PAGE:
So, the real question becomes whether the 2700X or 3600 is the better option around that price point. The 2700X offers an extra 2-cores with 4-threads, but the 3600 offers around 15% better IPC on average, while still having a very capable 6-cores with 12-threads. For lightly to moderately-threaded tasks, which covers the vast majority of today's games and applications, the 3600 will be the faster processor. For the minority of applications that can fully utilize all of a processor's threads, the 2700X can pull a bit ahead.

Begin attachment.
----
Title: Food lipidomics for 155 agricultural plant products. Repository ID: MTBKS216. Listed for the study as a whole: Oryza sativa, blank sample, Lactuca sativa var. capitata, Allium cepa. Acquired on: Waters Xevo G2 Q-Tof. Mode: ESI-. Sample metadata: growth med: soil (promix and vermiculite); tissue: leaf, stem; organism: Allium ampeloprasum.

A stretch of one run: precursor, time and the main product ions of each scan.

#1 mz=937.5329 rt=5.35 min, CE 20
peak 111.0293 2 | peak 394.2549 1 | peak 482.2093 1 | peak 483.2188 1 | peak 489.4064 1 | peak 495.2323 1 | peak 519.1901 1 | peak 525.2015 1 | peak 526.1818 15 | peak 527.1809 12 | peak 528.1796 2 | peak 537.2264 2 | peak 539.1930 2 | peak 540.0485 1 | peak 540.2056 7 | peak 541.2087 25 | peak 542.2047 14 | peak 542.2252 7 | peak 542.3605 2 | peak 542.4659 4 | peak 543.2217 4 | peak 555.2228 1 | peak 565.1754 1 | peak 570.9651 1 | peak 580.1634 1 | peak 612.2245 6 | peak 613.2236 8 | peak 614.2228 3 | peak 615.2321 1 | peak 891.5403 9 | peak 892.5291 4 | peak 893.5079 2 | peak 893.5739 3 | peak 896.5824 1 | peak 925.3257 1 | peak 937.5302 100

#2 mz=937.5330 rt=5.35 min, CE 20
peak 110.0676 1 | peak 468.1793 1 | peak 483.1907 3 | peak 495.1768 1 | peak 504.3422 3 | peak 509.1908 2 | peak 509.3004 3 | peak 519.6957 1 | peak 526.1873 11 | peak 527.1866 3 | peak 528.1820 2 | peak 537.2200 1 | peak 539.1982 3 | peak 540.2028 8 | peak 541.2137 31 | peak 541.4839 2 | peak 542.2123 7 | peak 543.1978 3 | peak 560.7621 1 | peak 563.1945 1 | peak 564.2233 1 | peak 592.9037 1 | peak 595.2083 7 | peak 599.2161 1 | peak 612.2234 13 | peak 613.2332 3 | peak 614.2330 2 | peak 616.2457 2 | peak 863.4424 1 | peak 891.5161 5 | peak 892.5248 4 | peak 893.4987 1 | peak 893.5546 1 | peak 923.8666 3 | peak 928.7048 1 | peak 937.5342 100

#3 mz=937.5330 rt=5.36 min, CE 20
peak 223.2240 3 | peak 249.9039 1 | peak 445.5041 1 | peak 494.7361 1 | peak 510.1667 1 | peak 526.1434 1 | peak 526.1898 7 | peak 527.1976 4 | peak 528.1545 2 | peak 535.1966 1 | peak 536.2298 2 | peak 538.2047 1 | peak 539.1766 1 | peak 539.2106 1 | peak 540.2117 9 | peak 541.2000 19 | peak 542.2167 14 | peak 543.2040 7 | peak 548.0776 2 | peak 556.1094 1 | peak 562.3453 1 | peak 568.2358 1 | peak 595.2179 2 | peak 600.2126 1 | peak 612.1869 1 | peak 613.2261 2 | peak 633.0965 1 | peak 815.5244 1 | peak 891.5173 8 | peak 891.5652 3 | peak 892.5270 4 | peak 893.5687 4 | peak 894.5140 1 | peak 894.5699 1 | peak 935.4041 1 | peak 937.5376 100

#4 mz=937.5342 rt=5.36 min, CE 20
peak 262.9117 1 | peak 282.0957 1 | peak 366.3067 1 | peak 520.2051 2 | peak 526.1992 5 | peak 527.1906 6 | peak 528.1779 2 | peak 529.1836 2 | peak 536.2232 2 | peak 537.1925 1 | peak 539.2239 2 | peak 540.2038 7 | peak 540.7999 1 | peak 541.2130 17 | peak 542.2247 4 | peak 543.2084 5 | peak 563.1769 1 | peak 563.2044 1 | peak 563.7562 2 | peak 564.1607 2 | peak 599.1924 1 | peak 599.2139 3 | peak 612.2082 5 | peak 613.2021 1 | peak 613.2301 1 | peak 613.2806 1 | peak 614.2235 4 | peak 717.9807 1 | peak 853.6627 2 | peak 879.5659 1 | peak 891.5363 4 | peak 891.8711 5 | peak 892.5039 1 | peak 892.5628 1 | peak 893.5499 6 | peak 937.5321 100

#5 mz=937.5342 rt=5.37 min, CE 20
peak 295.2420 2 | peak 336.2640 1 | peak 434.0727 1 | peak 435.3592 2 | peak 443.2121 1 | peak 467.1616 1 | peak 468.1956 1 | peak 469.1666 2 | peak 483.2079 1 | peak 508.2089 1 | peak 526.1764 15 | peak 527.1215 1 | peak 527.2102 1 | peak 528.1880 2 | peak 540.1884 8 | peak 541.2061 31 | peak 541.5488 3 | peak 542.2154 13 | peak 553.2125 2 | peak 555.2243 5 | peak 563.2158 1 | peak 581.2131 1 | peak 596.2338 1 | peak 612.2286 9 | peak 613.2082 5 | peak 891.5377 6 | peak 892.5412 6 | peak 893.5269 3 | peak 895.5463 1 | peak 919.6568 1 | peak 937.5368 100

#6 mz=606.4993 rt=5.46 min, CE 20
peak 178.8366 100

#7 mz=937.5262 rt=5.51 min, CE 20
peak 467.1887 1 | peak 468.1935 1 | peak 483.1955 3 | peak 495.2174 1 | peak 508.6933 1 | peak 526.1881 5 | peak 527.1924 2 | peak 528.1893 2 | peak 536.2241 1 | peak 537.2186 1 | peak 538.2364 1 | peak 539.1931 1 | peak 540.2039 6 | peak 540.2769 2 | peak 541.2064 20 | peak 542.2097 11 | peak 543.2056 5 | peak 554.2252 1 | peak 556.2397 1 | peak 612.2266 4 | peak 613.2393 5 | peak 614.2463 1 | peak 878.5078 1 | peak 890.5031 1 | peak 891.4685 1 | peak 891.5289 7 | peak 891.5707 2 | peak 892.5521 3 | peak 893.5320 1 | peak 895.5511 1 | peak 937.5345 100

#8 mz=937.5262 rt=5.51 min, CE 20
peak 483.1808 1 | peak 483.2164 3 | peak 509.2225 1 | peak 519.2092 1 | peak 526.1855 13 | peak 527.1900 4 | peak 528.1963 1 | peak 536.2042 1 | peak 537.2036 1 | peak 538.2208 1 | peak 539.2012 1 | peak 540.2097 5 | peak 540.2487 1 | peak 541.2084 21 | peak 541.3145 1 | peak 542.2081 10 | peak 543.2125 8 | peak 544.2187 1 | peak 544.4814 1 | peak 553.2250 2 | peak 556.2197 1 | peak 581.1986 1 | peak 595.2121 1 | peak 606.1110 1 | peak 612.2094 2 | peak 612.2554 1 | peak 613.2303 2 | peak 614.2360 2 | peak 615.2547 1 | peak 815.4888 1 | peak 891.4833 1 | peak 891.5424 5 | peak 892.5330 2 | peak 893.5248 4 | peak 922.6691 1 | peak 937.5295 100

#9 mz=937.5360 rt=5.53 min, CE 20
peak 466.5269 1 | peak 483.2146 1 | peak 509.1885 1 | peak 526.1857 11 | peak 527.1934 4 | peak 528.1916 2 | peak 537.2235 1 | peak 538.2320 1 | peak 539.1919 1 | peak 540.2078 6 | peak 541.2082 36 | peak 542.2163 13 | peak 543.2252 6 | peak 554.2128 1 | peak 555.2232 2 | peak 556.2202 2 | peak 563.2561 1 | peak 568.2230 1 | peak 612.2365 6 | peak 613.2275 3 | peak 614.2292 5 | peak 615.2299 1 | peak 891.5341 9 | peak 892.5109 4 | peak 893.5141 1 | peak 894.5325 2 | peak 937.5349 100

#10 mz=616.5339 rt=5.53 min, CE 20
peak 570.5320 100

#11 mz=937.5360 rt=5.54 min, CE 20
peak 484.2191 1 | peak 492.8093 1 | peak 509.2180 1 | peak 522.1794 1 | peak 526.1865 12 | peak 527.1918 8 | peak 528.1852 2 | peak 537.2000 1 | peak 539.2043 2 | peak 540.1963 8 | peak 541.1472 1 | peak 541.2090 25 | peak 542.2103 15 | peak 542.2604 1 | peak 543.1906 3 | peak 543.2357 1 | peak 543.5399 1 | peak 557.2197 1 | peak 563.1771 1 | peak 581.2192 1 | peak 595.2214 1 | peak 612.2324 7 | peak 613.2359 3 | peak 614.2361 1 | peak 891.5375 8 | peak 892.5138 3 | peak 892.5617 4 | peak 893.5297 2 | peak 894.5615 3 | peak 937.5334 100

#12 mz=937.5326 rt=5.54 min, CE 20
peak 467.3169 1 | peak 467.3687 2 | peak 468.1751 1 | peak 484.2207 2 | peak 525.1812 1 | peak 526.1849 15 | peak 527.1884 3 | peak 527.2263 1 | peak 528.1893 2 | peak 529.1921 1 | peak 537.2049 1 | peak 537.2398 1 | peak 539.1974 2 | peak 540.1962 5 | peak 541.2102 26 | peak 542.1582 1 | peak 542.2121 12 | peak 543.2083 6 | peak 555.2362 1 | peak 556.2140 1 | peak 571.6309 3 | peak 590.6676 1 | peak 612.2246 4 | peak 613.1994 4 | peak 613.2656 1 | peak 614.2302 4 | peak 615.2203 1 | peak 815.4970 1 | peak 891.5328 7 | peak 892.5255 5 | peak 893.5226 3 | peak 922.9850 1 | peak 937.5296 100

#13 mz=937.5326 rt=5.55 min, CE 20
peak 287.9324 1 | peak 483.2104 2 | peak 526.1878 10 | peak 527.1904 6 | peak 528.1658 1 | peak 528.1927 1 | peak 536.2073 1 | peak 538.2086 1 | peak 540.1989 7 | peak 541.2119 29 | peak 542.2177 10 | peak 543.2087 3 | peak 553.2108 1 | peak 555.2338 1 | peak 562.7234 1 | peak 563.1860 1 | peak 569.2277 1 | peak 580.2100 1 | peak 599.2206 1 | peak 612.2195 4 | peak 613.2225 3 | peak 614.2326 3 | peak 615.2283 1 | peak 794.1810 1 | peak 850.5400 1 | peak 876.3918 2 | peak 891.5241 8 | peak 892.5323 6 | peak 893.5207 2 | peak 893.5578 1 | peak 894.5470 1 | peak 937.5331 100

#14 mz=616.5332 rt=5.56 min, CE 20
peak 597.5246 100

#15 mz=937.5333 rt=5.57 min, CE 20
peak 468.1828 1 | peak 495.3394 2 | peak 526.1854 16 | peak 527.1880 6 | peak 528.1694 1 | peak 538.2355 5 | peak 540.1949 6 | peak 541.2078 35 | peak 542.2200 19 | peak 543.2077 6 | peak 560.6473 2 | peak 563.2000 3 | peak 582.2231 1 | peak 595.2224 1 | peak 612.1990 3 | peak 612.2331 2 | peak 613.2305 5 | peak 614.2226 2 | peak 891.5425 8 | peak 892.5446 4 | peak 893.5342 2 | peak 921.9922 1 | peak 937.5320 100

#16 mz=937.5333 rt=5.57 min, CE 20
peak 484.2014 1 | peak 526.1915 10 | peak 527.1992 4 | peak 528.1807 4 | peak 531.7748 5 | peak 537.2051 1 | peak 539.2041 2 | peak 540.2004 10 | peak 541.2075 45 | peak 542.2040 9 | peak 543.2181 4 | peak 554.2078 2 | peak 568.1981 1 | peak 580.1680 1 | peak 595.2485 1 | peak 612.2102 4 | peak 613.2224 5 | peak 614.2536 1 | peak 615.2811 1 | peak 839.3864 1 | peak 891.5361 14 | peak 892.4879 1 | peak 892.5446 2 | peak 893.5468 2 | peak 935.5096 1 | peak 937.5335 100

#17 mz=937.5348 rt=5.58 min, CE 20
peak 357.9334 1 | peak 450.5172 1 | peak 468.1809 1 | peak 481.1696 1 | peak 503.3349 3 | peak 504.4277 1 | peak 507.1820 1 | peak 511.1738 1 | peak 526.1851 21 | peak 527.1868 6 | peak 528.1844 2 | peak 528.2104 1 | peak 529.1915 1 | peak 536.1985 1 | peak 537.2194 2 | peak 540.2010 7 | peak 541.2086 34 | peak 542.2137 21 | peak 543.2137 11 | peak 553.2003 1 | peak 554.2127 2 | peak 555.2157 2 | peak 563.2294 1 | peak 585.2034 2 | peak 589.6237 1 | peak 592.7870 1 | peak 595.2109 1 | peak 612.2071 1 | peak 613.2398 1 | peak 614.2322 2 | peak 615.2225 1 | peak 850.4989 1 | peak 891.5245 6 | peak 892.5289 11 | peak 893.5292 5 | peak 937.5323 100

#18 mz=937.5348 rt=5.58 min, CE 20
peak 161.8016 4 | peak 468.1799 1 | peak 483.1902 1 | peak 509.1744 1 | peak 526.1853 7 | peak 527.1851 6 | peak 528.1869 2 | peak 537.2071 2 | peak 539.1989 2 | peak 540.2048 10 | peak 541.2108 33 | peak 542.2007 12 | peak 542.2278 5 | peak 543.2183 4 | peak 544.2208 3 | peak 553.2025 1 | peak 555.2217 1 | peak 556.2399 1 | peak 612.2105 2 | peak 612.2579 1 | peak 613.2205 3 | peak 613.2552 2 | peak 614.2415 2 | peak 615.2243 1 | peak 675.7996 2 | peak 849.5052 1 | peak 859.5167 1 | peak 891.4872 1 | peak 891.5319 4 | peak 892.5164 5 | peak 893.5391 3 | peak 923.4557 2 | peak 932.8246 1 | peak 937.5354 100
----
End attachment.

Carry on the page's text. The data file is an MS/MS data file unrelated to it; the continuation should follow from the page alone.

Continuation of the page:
At least when talking about gaming, in today's games, the extra cores of the 2700X won't make much difference, but the faster per-core performance of the 3600 can, particularly for high-refresh rate gaming. The same goes for general desktop use, where the higher IPC of the 3600 can make performance in most applications a little snappier, but not much will be using the 2700X's extra cores, and I don't expect that to change anytime soon. Those extra cores would probably only be worth considering if you are primarily concerned about performance in some heavily-multithreaded applications that you know will use them, such as CPU-based video encoding software. It's anyone's guess whether the additional cores or higher IPC will make more of a difference in the games coming out five years from now, but I suspect both should still be reasonably capable processors for quite a while, with the 3600 being slightly better at most tasks now. Because of that, I would take a 3600 over a 2700X if they were both priced relatively similar.